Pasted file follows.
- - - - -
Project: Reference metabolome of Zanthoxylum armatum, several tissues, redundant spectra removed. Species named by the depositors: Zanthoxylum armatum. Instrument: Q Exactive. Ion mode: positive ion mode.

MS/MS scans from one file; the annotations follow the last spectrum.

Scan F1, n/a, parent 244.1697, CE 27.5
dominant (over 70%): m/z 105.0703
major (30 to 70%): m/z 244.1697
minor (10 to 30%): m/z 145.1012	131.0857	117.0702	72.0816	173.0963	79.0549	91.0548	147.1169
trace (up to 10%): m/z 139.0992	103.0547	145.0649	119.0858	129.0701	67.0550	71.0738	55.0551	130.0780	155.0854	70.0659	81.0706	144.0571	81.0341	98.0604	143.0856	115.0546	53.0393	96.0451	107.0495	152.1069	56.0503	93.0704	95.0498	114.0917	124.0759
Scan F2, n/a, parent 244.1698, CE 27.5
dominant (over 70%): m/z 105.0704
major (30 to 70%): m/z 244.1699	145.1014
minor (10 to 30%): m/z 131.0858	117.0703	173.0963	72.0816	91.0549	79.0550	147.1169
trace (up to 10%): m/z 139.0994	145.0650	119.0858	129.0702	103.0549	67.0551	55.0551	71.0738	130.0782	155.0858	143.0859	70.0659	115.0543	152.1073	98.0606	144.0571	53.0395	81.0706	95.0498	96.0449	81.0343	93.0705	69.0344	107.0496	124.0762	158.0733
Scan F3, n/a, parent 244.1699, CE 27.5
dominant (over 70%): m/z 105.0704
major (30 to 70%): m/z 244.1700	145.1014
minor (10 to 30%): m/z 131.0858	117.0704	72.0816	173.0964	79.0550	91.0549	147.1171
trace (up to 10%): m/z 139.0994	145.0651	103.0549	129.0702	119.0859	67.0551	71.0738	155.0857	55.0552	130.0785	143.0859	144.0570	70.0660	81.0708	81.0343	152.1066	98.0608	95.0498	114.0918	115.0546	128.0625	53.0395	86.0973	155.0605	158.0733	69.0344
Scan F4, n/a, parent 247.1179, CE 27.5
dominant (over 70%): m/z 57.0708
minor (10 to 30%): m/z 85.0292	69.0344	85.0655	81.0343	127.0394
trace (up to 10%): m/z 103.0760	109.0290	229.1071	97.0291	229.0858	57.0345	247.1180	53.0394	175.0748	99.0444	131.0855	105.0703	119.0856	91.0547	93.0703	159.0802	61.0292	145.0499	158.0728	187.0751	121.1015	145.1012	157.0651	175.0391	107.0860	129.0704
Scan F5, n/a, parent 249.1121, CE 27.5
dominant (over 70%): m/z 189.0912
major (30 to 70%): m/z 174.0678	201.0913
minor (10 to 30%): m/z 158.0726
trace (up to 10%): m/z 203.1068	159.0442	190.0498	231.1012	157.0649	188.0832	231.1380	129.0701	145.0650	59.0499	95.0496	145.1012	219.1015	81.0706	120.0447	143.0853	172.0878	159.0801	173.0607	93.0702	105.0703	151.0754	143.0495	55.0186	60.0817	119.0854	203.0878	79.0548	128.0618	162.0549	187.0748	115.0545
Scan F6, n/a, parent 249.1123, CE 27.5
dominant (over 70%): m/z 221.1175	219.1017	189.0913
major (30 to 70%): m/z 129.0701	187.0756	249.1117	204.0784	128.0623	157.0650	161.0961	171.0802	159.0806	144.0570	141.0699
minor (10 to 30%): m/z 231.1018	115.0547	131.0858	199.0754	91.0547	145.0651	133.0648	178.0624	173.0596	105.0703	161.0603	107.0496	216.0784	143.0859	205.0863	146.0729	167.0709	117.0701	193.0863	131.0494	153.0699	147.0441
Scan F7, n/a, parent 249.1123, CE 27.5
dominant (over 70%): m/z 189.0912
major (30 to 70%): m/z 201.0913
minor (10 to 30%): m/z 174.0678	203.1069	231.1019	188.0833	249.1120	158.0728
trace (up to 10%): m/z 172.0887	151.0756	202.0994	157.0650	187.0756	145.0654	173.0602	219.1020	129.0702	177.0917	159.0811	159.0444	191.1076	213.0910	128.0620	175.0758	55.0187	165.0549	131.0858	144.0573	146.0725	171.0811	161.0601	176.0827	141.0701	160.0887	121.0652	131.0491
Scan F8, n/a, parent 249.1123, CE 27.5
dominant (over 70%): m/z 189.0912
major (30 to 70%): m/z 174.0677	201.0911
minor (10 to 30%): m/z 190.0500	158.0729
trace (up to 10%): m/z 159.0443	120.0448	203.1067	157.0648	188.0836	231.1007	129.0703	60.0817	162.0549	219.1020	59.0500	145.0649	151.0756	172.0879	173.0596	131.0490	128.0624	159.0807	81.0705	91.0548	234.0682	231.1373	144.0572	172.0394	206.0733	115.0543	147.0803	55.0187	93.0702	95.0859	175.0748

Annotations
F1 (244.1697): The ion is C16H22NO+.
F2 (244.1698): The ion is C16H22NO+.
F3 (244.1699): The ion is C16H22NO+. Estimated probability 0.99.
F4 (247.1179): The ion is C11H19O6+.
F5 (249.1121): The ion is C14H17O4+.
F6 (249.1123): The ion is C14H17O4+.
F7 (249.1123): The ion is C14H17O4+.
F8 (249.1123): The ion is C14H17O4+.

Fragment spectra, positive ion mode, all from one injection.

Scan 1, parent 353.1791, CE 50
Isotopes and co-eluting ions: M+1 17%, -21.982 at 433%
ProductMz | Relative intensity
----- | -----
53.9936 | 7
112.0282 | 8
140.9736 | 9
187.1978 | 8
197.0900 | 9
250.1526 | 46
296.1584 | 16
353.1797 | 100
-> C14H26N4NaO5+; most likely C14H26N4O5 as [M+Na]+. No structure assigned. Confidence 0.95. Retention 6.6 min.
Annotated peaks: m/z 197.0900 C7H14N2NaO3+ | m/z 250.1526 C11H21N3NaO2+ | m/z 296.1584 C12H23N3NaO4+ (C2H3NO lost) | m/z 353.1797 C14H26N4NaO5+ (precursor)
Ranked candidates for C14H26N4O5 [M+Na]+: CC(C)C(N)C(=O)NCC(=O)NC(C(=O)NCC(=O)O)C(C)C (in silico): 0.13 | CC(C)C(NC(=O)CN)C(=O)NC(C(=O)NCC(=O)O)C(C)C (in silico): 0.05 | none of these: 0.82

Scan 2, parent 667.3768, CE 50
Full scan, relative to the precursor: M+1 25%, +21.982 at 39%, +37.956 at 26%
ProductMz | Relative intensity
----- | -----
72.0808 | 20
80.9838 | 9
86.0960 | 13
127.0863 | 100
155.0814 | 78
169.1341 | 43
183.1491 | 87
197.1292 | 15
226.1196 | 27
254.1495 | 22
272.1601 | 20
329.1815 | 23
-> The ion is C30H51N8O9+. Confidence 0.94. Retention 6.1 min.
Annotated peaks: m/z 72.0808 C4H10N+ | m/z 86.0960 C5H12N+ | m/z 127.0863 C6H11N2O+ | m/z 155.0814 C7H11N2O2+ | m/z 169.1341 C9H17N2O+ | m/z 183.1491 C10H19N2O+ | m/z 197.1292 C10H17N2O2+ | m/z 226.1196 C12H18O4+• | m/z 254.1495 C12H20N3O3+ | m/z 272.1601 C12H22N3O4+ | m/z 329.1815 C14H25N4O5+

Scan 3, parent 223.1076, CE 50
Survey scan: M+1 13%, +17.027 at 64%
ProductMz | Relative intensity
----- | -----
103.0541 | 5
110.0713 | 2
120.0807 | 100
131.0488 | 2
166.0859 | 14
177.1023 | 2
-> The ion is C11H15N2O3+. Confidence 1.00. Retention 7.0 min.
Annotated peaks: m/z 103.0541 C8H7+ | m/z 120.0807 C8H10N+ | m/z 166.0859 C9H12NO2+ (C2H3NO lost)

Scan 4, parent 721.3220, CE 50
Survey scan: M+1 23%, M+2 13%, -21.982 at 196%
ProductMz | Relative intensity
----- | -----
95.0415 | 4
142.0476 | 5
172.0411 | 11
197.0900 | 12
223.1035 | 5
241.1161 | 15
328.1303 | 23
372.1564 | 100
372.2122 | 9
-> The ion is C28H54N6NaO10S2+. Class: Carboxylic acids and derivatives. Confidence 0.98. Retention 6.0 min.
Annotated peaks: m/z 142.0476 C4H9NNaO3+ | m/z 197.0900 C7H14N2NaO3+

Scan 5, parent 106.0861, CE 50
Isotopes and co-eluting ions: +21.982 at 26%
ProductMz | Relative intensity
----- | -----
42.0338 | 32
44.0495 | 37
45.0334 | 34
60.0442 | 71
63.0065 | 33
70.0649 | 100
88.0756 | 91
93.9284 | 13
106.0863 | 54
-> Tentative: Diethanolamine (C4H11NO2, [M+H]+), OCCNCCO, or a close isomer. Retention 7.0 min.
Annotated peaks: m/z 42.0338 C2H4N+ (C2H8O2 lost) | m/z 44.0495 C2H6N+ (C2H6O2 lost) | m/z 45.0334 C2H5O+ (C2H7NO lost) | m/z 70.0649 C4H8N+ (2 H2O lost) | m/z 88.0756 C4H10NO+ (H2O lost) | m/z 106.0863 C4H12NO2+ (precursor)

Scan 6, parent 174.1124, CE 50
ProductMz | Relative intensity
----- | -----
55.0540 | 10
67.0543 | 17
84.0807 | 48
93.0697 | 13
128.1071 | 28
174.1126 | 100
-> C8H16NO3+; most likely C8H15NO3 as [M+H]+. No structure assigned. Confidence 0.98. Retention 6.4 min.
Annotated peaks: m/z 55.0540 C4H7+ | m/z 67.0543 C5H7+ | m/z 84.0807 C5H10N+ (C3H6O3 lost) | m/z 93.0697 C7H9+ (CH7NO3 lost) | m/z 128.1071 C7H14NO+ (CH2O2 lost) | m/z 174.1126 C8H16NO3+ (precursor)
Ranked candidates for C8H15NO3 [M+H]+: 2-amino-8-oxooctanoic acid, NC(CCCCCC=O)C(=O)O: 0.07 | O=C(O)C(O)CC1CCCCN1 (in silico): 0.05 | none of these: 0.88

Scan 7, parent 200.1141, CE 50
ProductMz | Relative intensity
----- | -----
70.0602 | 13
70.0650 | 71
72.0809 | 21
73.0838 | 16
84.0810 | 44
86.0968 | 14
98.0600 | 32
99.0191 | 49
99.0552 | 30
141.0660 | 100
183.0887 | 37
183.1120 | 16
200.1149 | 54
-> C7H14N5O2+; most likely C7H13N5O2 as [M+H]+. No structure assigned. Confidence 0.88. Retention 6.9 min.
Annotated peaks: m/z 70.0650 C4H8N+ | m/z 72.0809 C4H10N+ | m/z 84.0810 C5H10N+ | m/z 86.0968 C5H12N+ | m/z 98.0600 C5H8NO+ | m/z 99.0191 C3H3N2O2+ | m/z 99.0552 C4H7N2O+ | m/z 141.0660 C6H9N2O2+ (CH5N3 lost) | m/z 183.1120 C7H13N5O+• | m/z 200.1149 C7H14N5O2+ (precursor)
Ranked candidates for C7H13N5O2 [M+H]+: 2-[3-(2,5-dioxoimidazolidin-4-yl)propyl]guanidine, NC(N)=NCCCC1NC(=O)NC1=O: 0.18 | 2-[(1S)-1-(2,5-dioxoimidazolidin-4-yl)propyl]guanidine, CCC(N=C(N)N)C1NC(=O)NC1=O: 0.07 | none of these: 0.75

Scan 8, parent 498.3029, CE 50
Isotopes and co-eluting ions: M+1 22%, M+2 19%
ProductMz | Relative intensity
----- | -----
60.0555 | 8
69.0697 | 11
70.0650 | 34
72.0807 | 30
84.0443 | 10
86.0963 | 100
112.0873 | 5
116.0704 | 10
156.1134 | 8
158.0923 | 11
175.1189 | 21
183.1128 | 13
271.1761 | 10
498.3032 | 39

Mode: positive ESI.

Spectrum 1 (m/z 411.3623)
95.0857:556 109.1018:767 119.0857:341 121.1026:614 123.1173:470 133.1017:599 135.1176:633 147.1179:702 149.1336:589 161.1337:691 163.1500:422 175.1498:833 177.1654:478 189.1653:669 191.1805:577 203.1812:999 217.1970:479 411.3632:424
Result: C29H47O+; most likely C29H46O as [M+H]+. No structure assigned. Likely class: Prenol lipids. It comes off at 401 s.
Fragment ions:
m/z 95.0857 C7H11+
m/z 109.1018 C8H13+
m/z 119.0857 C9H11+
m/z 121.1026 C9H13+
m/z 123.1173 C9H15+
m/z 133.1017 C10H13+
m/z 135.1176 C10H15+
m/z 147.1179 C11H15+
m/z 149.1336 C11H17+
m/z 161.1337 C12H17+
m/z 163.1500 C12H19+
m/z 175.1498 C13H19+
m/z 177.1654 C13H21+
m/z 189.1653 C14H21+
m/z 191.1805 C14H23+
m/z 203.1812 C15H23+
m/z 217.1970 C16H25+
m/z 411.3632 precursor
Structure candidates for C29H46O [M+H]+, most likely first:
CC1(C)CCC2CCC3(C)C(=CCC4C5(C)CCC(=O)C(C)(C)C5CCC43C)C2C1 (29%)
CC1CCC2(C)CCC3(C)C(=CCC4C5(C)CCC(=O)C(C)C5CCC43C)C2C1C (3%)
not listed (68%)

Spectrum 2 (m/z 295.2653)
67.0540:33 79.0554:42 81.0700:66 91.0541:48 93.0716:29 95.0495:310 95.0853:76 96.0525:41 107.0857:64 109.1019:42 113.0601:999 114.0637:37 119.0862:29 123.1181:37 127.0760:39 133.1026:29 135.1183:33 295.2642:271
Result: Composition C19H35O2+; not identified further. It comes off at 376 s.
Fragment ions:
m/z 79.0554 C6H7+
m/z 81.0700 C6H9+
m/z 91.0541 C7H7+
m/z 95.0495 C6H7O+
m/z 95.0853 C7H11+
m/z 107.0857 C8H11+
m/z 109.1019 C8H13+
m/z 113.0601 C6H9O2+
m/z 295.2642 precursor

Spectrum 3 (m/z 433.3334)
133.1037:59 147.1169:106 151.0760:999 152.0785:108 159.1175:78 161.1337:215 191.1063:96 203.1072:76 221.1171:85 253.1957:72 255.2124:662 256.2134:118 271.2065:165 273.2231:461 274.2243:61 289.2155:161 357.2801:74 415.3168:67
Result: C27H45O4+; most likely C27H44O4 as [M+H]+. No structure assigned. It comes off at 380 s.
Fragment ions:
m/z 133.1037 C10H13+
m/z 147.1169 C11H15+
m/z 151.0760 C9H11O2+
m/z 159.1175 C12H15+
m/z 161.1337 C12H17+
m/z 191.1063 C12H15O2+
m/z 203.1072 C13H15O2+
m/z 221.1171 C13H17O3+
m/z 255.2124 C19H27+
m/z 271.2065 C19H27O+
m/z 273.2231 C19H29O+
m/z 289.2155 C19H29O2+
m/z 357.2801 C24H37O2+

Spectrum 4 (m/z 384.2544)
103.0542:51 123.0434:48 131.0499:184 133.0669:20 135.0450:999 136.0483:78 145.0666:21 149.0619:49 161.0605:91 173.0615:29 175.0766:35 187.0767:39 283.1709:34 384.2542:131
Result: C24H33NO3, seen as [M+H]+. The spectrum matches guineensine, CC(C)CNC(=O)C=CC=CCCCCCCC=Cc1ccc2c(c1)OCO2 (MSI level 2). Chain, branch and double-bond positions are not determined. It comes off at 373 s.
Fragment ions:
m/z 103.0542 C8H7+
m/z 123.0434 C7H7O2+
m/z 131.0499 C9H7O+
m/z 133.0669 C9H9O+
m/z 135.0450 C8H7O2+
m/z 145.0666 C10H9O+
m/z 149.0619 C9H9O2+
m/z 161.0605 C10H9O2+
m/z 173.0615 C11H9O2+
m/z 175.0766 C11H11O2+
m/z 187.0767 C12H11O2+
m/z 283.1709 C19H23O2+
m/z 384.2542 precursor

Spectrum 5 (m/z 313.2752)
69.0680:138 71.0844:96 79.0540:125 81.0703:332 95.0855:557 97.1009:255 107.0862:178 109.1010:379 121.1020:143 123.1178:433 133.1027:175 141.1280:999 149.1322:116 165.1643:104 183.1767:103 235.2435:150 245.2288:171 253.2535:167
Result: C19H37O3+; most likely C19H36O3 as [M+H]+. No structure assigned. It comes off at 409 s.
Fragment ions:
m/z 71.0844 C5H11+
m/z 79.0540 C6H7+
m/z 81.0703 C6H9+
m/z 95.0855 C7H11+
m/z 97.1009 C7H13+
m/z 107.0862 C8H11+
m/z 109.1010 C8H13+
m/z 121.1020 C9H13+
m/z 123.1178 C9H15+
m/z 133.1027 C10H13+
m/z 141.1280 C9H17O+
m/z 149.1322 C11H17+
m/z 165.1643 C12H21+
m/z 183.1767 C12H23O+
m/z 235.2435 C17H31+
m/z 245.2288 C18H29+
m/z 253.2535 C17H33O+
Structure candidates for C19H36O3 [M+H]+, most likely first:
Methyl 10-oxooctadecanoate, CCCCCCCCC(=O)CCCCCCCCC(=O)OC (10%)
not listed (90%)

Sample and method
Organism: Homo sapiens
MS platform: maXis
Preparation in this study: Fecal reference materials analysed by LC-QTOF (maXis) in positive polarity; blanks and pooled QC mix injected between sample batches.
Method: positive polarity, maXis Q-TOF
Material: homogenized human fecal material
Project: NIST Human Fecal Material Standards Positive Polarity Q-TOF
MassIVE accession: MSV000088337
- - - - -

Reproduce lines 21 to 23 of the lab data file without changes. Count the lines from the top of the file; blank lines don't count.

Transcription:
trace (up to 10%): m/z 103.0760	109.0290	229.1071	97.0291	229.0858	57.0345	247.1180	53.0394	175.0748	99.0444	131.0855	105.0703	119.0856	91.0547	93.0703	159.0802	61.0292	145.0499	158.0728	187.0751	121.1015	145.1012	157.0651	175.0391	107.0860	129.0704
Scan F5, n/a, parent 249.1121, CE 27.5
dominant (over 70%): m/z 189.0912